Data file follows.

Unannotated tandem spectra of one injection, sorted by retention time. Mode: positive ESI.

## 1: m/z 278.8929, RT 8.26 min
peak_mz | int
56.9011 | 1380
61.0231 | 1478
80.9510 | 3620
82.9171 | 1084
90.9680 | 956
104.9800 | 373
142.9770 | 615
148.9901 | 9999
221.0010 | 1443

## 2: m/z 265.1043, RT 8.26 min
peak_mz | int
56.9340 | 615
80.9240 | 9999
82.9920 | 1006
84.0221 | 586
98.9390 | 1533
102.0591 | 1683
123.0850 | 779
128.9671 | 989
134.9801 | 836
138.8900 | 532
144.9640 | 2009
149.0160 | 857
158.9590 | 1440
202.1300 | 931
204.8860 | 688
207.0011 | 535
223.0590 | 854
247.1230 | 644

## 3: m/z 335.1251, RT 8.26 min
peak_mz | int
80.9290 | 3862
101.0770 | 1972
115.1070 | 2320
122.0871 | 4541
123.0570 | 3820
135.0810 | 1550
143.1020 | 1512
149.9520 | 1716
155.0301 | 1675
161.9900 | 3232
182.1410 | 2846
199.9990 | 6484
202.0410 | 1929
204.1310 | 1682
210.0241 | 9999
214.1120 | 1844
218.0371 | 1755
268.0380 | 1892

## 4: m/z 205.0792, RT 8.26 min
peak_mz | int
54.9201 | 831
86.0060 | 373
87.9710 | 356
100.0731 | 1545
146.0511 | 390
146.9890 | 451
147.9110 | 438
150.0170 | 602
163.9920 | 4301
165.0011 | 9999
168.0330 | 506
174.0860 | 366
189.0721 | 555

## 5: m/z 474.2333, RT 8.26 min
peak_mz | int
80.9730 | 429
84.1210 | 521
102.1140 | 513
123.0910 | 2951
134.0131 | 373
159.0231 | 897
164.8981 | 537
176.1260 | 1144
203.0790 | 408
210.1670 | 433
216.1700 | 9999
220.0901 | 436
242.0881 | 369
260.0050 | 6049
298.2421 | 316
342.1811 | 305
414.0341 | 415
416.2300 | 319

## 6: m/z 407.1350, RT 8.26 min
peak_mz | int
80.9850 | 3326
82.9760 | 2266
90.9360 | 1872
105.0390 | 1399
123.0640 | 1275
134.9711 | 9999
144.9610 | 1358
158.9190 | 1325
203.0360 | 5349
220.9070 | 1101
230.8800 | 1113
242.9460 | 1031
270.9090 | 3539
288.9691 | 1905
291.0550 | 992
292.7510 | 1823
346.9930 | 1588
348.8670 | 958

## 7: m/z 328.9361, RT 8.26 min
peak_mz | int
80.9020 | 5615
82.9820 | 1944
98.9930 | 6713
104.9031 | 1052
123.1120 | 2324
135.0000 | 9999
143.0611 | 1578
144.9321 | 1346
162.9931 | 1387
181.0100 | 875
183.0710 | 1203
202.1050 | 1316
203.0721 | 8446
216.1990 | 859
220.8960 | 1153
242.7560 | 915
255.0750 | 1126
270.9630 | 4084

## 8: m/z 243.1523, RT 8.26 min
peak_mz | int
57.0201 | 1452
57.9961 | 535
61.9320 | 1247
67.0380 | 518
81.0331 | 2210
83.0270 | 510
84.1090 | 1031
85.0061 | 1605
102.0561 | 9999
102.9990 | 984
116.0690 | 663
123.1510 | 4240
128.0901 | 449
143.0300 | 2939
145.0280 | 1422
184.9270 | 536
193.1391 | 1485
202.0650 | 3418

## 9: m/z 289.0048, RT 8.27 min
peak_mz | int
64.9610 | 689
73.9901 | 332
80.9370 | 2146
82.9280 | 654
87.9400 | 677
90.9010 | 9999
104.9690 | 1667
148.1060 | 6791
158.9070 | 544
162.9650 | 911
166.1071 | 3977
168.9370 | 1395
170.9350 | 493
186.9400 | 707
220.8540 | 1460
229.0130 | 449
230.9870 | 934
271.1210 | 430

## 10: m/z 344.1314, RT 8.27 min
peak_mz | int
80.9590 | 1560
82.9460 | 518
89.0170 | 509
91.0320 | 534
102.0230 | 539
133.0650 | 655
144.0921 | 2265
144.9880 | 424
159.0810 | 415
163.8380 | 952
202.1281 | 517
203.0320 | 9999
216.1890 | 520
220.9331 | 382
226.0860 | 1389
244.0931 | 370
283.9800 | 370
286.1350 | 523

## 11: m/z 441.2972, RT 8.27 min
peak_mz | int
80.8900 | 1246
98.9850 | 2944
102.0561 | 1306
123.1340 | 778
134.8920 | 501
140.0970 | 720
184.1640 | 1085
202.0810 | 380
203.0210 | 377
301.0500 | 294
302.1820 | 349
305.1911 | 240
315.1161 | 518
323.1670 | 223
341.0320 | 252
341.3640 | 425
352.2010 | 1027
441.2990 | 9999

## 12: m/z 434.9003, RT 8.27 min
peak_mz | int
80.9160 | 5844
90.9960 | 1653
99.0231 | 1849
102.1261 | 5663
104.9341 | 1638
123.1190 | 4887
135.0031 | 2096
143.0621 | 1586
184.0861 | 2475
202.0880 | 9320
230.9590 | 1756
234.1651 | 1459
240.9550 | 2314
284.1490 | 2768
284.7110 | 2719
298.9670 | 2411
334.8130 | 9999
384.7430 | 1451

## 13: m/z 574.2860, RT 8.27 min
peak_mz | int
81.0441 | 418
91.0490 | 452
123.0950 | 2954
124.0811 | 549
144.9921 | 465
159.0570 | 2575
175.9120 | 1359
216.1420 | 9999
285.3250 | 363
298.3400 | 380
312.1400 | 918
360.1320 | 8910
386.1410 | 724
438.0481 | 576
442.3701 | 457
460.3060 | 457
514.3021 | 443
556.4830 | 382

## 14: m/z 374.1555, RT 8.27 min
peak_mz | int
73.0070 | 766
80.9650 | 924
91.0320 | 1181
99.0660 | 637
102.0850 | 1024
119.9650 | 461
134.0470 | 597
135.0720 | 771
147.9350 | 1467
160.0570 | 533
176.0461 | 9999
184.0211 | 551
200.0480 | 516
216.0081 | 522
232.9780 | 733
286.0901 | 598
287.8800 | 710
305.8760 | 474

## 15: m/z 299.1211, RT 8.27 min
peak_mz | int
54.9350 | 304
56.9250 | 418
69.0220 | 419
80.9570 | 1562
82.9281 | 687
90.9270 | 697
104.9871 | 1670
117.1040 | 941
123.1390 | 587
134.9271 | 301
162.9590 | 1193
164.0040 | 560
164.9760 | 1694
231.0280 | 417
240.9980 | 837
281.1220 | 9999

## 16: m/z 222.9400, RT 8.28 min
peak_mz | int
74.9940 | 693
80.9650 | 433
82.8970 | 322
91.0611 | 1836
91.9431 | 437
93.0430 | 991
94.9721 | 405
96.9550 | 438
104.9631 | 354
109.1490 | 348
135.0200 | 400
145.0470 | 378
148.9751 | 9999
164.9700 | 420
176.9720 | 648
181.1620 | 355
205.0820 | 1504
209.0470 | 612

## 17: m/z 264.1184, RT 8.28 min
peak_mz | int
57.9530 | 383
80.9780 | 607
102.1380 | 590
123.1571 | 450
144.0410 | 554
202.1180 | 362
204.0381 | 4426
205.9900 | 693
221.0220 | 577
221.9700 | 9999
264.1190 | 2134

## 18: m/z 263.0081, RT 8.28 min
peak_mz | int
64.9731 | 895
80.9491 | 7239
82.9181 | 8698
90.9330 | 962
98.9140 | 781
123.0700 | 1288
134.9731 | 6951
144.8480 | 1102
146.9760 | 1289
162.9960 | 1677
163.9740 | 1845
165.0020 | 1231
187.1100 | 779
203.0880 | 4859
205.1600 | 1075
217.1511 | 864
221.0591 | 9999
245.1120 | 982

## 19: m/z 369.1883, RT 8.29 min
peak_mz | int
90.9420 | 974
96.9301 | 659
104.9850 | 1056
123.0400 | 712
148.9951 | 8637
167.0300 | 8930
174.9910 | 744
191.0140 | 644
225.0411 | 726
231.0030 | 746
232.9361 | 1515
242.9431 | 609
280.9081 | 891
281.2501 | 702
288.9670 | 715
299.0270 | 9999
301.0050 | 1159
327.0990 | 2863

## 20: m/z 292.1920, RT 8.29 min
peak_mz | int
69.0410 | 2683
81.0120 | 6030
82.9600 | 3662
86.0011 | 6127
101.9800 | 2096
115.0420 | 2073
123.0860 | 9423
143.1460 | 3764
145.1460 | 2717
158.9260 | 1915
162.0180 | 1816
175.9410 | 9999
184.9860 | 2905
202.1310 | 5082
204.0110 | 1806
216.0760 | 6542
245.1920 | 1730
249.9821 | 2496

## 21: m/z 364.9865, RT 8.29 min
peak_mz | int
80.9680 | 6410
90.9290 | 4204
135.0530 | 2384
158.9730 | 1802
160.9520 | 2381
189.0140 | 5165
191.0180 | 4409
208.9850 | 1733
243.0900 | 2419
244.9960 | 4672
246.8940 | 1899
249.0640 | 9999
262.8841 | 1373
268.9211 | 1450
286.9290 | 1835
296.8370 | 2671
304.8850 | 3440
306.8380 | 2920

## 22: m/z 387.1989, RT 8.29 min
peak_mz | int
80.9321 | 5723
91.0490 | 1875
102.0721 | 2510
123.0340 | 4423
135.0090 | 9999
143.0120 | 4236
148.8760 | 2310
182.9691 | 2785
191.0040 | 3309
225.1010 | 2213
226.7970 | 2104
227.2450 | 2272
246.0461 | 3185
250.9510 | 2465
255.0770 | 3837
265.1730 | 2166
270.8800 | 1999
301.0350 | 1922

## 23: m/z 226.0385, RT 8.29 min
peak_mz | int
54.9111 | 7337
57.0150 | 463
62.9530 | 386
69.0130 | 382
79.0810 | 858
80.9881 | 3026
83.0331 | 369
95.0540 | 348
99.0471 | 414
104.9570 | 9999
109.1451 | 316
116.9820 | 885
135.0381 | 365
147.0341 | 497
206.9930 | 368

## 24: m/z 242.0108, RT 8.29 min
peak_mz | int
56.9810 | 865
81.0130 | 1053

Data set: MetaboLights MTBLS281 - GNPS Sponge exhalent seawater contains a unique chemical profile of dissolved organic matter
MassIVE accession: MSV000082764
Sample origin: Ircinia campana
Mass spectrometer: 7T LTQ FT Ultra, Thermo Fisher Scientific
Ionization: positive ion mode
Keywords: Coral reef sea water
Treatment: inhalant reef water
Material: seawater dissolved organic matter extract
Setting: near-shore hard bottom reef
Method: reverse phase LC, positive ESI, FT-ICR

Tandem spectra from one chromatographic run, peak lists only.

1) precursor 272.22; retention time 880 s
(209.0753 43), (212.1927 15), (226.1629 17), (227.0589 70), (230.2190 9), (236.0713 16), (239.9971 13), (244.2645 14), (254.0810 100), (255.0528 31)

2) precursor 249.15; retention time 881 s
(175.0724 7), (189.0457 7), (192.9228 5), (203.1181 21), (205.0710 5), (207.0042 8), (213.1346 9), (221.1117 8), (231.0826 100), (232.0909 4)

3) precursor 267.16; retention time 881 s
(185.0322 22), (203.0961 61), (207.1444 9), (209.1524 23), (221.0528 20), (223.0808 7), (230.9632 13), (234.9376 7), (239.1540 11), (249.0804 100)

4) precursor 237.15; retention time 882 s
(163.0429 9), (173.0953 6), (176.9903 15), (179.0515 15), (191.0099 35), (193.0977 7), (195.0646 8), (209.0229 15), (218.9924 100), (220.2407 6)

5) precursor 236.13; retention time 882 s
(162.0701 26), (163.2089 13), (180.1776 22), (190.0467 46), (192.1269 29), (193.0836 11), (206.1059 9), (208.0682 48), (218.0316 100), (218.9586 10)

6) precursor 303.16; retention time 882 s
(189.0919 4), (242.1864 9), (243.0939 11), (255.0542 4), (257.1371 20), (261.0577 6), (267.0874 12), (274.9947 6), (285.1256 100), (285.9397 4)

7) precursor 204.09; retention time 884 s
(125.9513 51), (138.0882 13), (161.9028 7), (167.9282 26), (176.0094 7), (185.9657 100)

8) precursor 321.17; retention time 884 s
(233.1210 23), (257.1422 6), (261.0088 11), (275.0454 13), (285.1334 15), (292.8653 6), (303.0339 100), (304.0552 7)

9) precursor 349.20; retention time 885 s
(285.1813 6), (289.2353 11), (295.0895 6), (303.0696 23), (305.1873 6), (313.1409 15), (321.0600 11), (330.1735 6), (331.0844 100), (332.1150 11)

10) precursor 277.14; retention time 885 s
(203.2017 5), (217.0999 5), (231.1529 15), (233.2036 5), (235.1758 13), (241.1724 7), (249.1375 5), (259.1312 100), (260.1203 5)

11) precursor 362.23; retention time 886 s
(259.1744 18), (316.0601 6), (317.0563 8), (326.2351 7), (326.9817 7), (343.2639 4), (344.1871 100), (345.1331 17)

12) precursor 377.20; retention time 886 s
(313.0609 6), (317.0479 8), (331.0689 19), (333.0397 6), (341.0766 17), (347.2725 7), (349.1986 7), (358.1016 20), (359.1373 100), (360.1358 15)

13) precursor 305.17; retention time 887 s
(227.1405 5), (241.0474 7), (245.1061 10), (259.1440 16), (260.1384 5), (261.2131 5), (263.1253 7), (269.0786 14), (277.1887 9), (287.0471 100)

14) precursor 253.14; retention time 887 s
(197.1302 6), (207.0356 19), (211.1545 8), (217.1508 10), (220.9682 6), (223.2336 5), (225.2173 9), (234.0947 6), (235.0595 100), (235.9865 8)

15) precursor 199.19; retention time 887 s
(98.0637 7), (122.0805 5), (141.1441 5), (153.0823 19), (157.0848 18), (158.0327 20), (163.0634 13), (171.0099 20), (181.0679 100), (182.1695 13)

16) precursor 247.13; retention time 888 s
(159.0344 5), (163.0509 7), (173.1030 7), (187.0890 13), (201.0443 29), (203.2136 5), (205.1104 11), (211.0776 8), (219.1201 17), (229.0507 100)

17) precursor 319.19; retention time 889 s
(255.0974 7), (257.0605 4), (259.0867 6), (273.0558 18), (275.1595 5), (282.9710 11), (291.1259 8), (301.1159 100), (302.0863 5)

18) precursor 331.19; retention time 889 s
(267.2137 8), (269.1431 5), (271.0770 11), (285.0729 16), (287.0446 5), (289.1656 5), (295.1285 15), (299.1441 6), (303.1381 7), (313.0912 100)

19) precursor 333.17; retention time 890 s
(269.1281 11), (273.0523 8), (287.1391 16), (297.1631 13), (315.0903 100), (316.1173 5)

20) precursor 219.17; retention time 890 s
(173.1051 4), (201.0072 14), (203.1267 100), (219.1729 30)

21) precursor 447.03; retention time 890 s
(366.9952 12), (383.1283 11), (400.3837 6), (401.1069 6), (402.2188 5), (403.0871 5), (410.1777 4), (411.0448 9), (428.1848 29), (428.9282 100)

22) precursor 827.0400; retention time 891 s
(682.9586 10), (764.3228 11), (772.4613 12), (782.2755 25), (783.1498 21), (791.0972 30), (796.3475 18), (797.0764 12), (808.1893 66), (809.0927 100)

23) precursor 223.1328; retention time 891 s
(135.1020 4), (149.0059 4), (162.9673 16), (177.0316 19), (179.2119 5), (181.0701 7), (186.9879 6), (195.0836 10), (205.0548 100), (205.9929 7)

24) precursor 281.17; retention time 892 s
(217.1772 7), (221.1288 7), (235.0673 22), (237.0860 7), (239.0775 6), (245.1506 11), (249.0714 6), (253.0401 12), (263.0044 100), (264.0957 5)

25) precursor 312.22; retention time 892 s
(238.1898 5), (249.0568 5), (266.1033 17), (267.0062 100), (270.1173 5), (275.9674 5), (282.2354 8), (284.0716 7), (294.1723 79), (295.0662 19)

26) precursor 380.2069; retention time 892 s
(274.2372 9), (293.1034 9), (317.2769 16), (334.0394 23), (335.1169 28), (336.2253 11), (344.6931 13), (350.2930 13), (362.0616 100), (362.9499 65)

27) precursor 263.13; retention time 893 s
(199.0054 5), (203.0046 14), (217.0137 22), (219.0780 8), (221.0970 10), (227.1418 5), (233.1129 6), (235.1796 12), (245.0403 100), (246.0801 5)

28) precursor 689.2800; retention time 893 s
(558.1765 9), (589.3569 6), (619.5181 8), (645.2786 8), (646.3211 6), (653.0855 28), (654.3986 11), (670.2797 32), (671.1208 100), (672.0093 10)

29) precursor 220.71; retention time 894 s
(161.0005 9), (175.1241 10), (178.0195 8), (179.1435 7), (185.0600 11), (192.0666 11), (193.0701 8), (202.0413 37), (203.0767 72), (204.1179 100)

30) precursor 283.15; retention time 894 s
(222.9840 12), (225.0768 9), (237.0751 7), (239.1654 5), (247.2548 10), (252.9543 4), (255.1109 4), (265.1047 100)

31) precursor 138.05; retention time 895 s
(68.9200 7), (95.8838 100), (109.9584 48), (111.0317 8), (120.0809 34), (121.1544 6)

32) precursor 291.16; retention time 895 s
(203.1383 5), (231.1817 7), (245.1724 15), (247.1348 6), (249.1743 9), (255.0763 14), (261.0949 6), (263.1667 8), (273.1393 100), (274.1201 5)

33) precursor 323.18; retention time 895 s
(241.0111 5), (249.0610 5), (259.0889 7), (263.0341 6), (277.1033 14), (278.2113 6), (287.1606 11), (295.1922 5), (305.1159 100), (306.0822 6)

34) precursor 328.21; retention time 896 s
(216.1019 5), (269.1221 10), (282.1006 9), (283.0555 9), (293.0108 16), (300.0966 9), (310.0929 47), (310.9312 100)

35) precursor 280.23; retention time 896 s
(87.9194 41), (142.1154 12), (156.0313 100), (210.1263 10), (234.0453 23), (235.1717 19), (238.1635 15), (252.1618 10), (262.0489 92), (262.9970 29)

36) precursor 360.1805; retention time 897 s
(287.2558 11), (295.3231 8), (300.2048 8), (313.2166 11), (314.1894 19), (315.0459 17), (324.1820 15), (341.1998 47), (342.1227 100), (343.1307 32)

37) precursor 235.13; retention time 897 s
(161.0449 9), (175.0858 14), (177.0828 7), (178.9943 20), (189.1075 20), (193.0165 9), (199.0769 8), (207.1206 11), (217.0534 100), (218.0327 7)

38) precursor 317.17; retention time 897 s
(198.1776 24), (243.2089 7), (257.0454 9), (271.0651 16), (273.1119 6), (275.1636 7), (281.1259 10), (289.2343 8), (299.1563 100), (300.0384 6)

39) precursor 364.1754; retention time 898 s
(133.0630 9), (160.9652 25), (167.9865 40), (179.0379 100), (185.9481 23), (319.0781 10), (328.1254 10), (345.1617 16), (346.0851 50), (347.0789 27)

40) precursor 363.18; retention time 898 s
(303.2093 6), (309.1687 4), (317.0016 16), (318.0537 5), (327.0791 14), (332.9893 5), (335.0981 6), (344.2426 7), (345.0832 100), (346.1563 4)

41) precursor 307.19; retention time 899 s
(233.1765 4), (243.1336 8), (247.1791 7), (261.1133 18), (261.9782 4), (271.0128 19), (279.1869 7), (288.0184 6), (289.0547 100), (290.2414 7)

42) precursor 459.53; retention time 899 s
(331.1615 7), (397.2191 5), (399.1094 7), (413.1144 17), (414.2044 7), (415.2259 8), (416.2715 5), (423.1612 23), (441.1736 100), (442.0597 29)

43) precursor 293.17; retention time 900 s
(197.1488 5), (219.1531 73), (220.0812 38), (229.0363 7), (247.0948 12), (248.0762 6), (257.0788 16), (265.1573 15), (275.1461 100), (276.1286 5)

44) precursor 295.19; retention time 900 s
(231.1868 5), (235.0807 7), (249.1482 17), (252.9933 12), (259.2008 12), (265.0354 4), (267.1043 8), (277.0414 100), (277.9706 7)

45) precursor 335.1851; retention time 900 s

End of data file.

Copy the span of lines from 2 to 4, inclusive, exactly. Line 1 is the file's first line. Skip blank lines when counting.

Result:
## 1: m/z 278.8929, RT 8.26 min
peak_mz | int
56.9011 | 1380